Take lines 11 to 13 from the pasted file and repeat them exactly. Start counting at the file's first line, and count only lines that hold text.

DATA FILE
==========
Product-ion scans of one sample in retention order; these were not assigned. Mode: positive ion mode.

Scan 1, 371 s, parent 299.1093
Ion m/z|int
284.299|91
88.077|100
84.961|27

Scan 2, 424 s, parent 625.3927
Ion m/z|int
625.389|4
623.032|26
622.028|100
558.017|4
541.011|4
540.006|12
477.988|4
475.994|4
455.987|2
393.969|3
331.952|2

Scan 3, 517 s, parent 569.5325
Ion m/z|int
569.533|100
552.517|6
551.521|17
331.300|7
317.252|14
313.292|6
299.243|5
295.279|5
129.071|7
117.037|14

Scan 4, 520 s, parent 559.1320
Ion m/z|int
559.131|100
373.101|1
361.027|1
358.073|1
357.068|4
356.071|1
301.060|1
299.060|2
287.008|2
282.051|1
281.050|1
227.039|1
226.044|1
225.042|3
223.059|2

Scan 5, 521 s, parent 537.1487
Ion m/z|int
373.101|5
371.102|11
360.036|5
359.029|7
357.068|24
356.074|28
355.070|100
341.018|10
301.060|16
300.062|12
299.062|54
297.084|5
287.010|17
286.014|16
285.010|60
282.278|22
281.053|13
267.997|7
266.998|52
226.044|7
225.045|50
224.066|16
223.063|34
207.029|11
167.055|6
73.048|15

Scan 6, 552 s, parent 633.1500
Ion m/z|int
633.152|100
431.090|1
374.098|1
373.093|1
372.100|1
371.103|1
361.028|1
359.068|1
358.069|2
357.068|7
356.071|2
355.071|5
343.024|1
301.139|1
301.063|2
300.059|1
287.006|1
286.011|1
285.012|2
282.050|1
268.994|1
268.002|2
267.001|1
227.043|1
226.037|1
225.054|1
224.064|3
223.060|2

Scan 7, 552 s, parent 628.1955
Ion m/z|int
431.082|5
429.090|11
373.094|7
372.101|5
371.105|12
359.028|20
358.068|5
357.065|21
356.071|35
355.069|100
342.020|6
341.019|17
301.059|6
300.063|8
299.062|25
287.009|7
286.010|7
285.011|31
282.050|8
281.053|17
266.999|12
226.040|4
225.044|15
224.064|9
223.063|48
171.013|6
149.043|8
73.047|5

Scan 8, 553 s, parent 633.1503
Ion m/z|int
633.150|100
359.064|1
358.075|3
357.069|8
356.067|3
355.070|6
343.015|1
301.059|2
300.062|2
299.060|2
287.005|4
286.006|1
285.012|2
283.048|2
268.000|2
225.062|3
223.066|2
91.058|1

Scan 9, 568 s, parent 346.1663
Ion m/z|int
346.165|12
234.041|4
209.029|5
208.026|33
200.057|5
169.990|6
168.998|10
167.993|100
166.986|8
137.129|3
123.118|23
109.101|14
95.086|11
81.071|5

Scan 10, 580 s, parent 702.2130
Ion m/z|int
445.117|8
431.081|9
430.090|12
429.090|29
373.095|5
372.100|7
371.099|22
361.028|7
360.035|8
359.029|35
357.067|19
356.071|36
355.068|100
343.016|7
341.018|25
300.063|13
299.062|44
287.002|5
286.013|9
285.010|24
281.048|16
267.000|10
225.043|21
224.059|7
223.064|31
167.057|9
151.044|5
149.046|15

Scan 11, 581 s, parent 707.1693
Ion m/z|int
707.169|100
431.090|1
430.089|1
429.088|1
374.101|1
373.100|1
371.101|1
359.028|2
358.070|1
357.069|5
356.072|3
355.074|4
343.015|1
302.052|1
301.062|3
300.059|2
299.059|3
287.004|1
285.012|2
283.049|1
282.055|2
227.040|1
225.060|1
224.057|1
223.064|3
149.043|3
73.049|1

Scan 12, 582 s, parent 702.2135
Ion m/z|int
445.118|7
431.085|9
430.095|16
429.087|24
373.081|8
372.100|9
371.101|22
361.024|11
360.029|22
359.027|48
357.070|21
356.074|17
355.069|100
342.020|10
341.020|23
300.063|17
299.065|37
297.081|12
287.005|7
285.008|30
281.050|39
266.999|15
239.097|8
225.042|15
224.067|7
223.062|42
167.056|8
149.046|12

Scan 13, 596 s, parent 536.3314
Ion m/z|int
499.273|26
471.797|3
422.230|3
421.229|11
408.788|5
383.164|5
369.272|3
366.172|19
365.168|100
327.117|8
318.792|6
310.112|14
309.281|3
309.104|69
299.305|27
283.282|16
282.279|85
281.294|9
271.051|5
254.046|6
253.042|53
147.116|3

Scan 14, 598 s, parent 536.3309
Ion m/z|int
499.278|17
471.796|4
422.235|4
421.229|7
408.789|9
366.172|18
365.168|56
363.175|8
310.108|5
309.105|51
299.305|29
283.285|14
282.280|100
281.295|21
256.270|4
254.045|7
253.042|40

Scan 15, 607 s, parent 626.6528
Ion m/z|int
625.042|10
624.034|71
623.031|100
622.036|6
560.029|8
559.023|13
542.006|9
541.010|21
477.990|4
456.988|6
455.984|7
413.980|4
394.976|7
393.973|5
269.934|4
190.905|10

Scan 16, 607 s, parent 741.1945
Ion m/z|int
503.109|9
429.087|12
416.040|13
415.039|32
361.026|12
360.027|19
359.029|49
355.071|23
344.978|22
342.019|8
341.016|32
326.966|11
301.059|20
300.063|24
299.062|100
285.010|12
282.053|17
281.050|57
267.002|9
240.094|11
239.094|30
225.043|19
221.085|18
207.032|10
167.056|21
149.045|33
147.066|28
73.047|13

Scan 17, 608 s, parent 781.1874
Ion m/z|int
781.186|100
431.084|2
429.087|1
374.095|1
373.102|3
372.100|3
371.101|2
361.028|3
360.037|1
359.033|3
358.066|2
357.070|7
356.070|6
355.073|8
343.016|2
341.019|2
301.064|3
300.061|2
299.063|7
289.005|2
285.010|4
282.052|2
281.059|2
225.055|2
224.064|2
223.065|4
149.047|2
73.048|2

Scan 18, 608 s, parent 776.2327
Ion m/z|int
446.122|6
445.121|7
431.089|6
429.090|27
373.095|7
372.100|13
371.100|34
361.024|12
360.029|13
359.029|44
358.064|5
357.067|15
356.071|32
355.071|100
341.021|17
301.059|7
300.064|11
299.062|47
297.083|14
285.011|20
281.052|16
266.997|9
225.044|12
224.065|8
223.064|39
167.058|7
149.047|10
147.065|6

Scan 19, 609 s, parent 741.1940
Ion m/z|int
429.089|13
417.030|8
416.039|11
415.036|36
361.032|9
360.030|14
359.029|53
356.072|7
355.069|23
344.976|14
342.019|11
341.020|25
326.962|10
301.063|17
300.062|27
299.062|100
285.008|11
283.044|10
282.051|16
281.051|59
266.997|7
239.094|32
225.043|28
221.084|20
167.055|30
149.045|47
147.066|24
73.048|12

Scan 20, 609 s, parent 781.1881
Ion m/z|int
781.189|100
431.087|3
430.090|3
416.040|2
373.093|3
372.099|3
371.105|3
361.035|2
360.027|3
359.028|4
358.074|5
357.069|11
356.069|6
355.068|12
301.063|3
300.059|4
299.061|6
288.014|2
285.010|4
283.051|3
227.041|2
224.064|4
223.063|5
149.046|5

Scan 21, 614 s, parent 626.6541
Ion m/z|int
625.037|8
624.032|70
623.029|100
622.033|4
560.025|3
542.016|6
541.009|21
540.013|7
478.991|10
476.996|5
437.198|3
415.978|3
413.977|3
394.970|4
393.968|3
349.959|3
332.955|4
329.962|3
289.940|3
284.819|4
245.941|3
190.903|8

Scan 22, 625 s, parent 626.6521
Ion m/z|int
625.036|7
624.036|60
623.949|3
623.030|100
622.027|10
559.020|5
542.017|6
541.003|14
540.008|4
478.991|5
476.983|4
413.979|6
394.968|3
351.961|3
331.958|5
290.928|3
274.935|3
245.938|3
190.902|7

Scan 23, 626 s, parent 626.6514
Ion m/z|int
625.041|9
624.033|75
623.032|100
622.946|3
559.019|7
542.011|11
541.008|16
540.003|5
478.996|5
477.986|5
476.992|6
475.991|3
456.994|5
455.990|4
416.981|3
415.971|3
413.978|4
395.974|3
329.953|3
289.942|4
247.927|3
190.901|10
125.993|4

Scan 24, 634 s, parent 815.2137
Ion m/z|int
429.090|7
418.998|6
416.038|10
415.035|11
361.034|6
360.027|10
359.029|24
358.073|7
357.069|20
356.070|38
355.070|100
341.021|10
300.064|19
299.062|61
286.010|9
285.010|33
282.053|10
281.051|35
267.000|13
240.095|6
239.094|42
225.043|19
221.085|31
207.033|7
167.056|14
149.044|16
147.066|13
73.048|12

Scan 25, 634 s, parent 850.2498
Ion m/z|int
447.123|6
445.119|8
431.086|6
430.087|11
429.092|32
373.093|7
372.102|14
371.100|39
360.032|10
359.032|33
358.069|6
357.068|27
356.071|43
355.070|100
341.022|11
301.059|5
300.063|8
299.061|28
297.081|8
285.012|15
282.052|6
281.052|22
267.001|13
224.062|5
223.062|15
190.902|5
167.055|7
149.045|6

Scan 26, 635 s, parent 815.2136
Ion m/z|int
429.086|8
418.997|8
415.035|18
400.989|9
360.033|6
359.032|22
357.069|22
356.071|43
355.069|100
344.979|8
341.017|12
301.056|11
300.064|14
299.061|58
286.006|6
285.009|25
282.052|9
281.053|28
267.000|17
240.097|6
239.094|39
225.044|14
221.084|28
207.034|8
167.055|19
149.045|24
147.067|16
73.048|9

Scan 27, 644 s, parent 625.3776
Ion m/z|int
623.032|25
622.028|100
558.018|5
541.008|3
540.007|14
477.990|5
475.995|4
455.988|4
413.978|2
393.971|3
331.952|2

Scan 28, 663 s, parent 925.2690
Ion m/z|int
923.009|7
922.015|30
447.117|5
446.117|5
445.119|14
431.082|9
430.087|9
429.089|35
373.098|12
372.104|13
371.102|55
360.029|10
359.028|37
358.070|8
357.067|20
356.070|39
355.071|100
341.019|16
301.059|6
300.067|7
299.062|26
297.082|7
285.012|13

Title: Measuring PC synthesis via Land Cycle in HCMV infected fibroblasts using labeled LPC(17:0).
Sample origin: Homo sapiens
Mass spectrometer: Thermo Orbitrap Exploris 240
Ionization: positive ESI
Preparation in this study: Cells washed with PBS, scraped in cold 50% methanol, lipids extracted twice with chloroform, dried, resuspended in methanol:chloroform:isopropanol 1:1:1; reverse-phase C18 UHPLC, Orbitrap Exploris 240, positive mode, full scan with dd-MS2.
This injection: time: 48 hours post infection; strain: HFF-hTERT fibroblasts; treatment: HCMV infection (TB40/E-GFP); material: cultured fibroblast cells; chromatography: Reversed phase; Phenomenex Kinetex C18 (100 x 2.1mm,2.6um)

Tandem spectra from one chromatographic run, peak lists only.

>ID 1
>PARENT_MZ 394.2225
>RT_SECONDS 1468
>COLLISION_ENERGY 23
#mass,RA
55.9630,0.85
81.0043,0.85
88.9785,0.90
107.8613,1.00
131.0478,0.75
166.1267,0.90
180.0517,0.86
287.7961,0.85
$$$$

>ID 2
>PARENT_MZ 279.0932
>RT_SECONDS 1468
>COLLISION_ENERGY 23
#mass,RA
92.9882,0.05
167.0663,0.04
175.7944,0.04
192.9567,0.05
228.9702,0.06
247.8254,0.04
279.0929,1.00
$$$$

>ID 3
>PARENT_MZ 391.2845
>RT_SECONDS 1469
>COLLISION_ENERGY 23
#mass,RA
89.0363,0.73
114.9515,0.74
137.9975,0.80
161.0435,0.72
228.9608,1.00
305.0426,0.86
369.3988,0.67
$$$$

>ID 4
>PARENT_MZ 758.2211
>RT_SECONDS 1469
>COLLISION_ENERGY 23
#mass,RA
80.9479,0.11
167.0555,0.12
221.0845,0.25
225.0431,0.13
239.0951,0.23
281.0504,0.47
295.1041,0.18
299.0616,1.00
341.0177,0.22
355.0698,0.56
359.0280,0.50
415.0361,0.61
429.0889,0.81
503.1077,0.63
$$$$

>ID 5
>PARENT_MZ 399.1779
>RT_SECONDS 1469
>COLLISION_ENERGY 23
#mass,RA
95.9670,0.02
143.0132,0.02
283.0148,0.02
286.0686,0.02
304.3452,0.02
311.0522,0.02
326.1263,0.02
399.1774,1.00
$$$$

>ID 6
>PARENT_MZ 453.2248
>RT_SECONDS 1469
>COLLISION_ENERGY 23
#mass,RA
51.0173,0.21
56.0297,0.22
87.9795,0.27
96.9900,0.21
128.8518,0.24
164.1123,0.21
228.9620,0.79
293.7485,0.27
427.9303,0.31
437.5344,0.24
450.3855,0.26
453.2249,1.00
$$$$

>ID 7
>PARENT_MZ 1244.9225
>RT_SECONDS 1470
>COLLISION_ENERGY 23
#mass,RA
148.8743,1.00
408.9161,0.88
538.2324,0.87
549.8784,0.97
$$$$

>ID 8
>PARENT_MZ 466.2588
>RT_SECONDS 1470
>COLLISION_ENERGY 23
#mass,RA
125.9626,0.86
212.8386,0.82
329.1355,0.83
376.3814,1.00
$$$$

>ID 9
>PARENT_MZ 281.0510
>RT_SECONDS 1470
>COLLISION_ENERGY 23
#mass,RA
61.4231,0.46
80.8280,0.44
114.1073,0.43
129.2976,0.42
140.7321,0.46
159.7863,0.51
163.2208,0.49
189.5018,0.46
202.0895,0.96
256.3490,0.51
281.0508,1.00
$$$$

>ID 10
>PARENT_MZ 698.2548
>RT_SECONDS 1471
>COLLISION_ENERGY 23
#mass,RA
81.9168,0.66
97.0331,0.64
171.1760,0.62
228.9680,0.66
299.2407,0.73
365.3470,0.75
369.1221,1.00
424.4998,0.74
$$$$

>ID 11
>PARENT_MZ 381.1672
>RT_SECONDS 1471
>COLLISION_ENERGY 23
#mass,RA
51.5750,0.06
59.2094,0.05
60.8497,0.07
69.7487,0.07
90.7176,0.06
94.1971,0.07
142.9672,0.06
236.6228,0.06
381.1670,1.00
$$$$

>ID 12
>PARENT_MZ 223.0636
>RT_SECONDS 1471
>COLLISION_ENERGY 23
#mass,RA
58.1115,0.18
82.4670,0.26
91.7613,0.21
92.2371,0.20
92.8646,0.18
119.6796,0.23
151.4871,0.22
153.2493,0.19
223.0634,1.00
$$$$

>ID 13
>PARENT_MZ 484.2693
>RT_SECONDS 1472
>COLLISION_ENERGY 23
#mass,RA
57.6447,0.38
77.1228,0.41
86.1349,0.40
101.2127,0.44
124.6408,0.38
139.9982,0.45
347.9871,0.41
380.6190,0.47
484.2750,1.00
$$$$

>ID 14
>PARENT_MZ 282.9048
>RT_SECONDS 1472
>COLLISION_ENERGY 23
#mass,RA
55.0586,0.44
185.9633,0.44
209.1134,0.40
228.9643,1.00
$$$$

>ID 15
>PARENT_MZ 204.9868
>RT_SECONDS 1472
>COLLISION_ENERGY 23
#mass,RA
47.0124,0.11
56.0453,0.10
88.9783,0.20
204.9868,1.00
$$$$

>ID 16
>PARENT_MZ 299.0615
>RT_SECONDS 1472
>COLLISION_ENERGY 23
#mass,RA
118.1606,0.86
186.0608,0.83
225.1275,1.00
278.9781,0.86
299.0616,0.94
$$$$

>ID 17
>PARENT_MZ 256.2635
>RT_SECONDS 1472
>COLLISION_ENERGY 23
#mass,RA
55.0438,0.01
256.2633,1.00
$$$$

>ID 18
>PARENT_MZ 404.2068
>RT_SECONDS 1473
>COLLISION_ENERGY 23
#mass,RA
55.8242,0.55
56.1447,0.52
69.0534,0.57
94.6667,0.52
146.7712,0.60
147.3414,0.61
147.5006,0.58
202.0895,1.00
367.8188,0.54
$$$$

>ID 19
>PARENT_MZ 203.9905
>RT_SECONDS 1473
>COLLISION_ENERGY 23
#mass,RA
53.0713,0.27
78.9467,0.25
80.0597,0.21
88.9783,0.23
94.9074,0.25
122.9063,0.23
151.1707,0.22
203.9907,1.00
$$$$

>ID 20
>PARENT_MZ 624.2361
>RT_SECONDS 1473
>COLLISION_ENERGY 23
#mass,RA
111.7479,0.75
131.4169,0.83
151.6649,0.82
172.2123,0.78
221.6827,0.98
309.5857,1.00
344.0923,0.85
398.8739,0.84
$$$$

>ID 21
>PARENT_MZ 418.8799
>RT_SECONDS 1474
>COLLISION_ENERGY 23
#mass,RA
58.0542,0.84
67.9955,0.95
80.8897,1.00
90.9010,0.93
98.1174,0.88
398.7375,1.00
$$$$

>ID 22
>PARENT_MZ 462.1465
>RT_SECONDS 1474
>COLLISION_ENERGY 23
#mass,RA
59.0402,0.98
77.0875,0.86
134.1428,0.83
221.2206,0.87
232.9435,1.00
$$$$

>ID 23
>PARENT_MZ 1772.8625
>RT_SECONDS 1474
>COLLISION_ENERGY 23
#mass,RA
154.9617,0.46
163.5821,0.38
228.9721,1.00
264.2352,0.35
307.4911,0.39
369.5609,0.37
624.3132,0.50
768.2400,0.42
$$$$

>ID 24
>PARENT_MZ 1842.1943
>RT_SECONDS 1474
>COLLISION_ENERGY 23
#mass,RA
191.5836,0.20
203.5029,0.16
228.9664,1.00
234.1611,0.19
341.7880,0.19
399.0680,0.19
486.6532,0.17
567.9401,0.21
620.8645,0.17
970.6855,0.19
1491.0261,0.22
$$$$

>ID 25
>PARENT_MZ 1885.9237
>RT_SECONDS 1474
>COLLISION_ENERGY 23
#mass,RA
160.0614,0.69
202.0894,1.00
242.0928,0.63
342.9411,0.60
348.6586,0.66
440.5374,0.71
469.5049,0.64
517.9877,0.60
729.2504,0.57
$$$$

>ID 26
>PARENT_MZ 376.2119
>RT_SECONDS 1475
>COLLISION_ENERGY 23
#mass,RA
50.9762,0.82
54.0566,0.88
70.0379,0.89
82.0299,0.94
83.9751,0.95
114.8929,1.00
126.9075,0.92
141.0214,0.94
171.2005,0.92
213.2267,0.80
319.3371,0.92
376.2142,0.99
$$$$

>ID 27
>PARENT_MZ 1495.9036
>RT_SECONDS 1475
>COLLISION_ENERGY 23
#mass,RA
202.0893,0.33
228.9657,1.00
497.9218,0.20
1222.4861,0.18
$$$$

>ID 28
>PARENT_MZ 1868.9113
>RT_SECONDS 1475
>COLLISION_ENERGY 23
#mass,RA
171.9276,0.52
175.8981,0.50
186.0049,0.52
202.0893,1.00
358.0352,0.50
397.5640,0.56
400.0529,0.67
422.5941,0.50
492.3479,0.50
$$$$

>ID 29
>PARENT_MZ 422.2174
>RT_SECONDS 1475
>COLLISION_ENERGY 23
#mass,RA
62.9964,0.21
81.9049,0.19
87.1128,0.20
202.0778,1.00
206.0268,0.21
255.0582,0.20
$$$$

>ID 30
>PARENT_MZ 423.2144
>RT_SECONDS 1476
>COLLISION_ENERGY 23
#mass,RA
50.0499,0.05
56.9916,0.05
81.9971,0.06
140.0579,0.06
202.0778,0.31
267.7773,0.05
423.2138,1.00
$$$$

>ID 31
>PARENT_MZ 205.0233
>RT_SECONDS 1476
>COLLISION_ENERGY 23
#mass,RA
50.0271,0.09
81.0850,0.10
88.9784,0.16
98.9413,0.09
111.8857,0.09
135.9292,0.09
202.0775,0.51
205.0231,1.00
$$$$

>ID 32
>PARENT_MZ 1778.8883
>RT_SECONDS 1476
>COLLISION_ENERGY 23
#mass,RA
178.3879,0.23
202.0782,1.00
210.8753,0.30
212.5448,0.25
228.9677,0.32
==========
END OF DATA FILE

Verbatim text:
622.028|100
558.017|4
541.011|4